Lava Fountains Form From Kilauea Volcano in Hawaii's Leilani Estates


It has been three weeks since the Kilauea volcano erupted, sending a smoldering flow of lava into residential areas and forcing thousands of residents from their homes, and the danger has not passed.

These eerie blue flames are actually burning methane.

The gas can cause underground explosions that can toss hot lava several feet in the air. Accumulations of cooled, hardened lava created a thick, 30-foot (9.14-meter) high wall of solid volcanic rock channeling fresh lava streams from fissures to the south, away from the PGV plant, USGS scientists said.

Blue flames burning in the lava from Hawaii's Kilauea volcano are raising new fears of explosions.

This was just the second time Kauahikaua has seen the blue flames during a volcanic eruption, he also told the AP.

Hawaii County has ordered about 2,000 people to evacuate from Leilani Estates and surrounding neighbourhoods since the eruption began on May 3.

Big Island Now said lava fountains formed from fissures 5, 6, 13 and 19, which feed the lava flow west of fissure 22. Lava has crossed a coastal highway and into the Pacific Ocean, causing a phenomenon known as "laze", and crept towards a geothermal plant in the Puna district.

The volcano produces methane when hot lava buries and burns plants and trees.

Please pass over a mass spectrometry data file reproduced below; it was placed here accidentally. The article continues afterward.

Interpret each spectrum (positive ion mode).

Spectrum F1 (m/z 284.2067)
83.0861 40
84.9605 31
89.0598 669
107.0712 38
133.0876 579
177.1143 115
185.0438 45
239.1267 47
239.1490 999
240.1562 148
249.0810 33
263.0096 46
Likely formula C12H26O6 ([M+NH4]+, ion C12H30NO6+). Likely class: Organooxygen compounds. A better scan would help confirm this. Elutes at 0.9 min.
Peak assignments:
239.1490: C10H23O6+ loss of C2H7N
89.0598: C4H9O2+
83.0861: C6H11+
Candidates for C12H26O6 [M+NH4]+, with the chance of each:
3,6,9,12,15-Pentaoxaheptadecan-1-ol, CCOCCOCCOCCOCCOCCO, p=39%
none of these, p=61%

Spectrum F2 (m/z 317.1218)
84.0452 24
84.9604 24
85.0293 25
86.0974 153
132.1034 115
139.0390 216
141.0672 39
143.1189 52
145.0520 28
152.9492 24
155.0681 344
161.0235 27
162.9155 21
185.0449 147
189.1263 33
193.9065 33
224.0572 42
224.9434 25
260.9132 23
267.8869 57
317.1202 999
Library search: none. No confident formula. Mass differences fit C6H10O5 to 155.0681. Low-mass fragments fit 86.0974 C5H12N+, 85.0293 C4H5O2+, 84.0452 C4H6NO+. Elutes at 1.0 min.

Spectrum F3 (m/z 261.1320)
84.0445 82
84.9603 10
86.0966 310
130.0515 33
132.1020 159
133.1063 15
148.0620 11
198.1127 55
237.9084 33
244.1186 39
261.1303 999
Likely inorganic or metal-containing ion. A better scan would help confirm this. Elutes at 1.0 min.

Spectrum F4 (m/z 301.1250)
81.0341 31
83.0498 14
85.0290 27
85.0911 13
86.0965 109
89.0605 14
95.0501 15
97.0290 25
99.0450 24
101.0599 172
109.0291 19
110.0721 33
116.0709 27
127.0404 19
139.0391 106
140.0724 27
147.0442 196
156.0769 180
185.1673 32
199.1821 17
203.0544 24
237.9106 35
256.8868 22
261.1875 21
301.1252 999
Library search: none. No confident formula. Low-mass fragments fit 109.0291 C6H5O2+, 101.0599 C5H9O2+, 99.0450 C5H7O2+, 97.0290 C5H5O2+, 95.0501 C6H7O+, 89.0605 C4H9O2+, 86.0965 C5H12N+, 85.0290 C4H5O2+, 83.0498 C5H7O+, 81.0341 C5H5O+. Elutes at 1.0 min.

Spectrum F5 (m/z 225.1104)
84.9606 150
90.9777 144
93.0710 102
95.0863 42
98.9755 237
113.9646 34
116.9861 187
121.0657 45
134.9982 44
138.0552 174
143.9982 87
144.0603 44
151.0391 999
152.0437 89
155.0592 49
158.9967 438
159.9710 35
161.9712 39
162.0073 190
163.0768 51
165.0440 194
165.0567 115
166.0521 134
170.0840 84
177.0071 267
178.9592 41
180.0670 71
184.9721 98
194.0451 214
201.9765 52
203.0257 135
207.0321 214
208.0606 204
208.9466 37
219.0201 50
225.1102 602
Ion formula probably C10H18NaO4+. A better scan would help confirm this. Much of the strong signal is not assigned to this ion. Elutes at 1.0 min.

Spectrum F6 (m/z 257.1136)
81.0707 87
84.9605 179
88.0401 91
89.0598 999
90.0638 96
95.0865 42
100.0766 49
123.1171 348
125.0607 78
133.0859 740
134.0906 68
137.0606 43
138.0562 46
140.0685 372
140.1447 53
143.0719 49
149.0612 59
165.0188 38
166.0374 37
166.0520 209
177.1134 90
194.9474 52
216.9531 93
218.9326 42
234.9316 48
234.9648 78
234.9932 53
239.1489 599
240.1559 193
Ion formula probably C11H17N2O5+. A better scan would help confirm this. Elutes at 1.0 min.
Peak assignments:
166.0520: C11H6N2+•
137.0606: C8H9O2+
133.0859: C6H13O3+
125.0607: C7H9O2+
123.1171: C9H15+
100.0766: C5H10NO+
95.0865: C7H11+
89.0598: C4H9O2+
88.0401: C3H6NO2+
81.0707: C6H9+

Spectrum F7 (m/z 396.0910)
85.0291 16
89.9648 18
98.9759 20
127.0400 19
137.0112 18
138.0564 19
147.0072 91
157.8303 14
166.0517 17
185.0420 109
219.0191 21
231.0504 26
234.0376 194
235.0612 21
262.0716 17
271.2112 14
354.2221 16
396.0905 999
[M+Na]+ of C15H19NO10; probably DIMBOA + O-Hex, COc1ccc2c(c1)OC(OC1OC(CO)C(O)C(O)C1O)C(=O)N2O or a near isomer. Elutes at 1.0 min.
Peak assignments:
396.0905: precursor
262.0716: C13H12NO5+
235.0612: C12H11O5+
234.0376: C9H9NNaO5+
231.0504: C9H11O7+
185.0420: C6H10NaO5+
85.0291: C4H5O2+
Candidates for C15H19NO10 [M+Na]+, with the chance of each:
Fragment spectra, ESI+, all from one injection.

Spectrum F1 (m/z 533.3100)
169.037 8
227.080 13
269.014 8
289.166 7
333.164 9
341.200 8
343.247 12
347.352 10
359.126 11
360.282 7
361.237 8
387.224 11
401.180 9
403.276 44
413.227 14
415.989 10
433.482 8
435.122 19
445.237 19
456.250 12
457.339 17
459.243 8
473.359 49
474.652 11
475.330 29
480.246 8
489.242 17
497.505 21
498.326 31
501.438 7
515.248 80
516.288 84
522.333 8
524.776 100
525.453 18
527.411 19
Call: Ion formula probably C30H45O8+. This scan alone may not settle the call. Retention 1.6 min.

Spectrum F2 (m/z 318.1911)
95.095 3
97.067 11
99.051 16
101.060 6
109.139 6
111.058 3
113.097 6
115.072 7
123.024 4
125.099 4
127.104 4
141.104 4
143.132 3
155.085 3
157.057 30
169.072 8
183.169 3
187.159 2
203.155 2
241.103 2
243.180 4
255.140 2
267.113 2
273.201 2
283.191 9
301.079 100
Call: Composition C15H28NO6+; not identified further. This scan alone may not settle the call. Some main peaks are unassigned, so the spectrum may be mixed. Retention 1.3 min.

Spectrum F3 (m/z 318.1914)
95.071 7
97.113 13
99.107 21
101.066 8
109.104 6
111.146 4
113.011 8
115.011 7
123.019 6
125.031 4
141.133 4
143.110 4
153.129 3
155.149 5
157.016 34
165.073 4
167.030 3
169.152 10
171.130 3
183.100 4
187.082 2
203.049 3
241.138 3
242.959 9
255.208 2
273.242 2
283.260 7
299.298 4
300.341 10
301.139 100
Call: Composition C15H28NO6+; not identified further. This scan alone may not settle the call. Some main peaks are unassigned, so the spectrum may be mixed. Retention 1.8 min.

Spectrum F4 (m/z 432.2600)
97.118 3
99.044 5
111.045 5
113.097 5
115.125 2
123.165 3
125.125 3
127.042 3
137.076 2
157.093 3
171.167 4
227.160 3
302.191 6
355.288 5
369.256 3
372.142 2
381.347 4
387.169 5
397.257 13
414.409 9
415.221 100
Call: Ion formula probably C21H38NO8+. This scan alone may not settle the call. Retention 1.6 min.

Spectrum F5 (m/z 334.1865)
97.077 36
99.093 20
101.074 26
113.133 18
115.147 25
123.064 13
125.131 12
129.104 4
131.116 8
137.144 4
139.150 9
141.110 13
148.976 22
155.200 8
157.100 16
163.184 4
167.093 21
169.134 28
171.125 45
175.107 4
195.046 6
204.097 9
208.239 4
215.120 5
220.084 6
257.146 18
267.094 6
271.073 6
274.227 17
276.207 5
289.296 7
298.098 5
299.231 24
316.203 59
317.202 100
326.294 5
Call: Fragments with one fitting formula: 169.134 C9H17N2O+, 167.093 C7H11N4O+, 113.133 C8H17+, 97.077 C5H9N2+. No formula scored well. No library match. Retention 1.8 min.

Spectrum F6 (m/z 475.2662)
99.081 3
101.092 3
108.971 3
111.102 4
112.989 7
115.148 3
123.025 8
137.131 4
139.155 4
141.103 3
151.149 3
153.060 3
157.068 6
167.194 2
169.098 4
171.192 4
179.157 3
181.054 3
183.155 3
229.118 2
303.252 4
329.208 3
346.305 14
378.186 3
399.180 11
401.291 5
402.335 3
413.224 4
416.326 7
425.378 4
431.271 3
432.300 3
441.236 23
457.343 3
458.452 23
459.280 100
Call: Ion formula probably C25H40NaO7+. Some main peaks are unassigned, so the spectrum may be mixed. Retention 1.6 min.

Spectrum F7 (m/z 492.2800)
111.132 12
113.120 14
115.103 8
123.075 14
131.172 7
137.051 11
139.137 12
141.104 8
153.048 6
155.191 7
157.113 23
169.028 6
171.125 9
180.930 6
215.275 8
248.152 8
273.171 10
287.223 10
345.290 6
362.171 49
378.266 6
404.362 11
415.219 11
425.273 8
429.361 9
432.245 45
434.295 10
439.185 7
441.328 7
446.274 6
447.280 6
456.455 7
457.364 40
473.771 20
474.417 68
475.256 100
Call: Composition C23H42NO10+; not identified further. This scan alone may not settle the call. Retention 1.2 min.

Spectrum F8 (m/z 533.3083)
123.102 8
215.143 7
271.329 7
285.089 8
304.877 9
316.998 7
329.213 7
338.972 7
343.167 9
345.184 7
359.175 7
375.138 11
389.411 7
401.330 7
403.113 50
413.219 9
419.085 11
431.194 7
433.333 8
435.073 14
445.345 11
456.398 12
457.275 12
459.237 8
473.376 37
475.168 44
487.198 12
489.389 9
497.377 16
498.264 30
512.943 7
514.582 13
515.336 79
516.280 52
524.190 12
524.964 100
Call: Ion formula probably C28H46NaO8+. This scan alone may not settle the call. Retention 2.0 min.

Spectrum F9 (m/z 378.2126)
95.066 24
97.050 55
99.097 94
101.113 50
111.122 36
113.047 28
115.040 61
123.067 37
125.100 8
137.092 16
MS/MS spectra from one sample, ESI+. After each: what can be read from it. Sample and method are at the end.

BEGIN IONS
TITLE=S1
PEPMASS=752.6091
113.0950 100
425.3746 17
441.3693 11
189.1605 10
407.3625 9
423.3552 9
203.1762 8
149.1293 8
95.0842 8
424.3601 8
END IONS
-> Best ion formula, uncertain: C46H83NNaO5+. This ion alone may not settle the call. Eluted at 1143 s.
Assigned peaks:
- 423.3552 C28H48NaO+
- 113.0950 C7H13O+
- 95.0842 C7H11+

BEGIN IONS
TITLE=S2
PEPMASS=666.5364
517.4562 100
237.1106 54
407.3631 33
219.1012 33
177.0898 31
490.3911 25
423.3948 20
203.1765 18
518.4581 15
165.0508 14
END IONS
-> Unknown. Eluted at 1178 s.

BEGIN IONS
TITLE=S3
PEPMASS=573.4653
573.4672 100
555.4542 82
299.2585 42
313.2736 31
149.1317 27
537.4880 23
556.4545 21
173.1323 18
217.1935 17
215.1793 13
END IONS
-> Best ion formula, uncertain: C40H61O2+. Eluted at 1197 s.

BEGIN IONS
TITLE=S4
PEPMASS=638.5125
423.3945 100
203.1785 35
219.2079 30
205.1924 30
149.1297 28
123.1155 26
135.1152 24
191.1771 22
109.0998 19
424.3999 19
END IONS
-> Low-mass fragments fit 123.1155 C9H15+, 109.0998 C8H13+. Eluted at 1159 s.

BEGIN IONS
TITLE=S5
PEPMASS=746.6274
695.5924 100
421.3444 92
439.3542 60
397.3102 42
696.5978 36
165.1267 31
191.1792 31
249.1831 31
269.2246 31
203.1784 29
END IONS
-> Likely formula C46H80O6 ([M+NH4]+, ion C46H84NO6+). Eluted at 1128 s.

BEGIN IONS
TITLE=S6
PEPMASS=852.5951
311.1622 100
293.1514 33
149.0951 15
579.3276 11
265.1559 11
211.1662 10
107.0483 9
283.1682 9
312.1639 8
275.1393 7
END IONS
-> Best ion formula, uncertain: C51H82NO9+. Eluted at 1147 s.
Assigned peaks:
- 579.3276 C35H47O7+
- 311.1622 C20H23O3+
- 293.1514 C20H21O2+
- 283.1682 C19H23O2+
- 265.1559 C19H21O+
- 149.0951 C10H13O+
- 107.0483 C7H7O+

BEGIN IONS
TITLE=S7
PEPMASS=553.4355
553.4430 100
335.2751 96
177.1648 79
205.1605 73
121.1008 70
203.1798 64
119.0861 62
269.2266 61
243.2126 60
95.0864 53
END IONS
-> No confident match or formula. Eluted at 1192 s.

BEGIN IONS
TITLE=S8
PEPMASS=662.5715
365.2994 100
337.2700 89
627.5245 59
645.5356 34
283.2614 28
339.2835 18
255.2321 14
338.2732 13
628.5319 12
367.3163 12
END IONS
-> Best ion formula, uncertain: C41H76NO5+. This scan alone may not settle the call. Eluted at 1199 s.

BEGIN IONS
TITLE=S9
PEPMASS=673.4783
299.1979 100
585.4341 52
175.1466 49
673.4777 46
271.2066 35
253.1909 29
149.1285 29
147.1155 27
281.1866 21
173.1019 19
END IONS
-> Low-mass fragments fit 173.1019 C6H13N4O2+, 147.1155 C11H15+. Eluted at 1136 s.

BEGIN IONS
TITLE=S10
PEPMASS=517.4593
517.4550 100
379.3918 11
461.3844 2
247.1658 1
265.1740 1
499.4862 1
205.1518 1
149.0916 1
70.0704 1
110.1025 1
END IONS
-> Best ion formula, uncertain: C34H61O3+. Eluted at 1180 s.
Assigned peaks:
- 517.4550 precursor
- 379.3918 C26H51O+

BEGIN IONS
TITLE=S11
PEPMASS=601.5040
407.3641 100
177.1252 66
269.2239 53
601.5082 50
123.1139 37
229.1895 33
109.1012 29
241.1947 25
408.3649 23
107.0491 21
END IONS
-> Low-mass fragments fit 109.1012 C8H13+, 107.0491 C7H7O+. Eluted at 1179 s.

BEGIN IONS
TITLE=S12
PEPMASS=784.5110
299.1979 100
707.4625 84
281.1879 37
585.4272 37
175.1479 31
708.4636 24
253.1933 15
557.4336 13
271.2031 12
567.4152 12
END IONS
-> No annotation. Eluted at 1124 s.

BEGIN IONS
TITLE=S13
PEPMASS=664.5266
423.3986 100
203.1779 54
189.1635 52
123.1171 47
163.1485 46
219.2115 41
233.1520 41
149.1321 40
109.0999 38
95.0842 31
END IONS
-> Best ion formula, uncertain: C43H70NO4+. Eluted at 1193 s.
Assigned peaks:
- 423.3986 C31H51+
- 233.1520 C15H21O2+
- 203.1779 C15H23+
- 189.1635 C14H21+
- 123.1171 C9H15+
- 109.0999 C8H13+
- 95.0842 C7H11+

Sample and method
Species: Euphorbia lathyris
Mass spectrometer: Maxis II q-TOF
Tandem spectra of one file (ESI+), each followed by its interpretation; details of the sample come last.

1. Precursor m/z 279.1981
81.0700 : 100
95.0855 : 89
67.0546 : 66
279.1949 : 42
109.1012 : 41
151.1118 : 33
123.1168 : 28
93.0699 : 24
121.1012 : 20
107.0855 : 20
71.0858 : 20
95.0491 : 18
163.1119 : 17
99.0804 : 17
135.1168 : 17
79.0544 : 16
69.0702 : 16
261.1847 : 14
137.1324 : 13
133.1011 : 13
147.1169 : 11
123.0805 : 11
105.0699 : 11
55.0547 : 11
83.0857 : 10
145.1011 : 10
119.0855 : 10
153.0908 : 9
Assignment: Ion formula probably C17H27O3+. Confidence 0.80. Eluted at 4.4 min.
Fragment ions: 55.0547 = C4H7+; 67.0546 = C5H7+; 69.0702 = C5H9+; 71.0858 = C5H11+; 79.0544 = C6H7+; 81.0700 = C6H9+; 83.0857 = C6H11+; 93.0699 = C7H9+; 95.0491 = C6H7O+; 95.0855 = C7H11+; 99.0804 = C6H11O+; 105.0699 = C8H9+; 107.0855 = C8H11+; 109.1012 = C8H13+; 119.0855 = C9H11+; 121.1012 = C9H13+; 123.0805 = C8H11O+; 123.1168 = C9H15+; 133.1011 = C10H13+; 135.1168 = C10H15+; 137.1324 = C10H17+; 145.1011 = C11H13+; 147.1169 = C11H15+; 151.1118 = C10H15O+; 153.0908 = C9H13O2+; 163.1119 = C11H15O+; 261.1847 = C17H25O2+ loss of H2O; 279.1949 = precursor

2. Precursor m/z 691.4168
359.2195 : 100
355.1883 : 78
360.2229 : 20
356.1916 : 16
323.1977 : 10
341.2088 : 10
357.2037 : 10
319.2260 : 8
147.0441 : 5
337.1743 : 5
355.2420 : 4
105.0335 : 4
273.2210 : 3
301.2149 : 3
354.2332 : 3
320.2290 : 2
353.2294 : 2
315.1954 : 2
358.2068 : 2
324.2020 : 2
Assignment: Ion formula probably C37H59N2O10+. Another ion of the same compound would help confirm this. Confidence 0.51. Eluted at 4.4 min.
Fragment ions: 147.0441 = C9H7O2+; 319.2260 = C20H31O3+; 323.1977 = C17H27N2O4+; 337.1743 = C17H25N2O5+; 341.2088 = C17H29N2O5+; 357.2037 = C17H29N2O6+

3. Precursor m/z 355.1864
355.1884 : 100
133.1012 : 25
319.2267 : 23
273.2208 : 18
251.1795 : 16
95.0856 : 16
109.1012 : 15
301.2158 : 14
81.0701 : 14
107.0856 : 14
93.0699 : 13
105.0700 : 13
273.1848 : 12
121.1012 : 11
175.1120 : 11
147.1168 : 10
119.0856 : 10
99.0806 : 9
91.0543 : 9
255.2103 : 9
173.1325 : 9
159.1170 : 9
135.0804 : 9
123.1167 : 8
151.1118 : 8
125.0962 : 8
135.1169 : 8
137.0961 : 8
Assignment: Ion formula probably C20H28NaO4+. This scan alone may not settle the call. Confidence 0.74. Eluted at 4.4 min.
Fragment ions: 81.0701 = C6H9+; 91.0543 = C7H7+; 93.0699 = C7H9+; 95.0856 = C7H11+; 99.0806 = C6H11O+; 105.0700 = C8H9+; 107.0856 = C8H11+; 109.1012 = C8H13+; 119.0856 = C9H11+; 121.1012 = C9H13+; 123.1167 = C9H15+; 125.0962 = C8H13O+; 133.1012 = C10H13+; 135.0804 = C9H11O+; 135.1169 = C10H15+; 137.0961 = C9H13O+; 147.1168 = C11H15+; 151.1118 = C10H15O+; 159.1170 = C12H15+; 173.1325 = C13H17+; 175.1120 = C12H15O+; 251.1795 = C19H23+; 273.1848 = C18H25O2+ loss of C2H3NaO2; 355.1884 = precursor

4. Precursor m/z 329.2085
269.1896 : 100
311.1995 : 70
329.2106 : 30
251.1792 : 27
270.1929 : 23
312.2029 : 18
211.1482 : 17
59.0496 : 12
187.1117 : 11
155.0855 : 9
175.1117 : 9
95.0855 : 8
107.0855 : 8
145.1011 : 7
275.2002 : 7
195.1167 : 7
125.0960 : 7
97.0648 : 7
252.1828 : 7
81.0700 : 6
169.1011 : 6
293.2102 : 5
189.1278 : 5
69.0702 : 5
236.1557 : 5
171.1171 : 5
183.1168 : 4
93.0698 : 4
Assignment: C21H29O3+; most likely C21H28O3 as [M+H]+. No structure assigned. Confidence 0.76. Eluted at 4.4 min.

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Some residents in Hawaii's Big Island are standing their ground against the fury of the Kilauea volcano as they try to protect their properties and their lives.

Residents down rift of the lava flows should be prepared to voluntarily evacuate at a moment's notice.

Civil defense also indicated that the constant eruptions from crack number 22 continue to feed another unsafe lava channel that goes to the ocean.

Officials have also warned residents tobeware of "laze", or lava haze, a toxic gas containing tiny shards of glass which is produced when lava flows collide with the sea.

Despite the epic imagery, Kilauea's recent activity is a blip when compared to its previous episodes since 1983, when the current eruption technically began.

The Kilauea volcano has opened more than 20 vents in the ground that have released lava, sulfur dioxide and steam. One man was seriously injured after being hit by a flying piece of lava.

On Wednesday, large amounts of lava continued to pour from fissures in the central part of the eruption zone from Leilani Estates to Lanipuna Gardens, the latter of which is nearly completely covered by lava.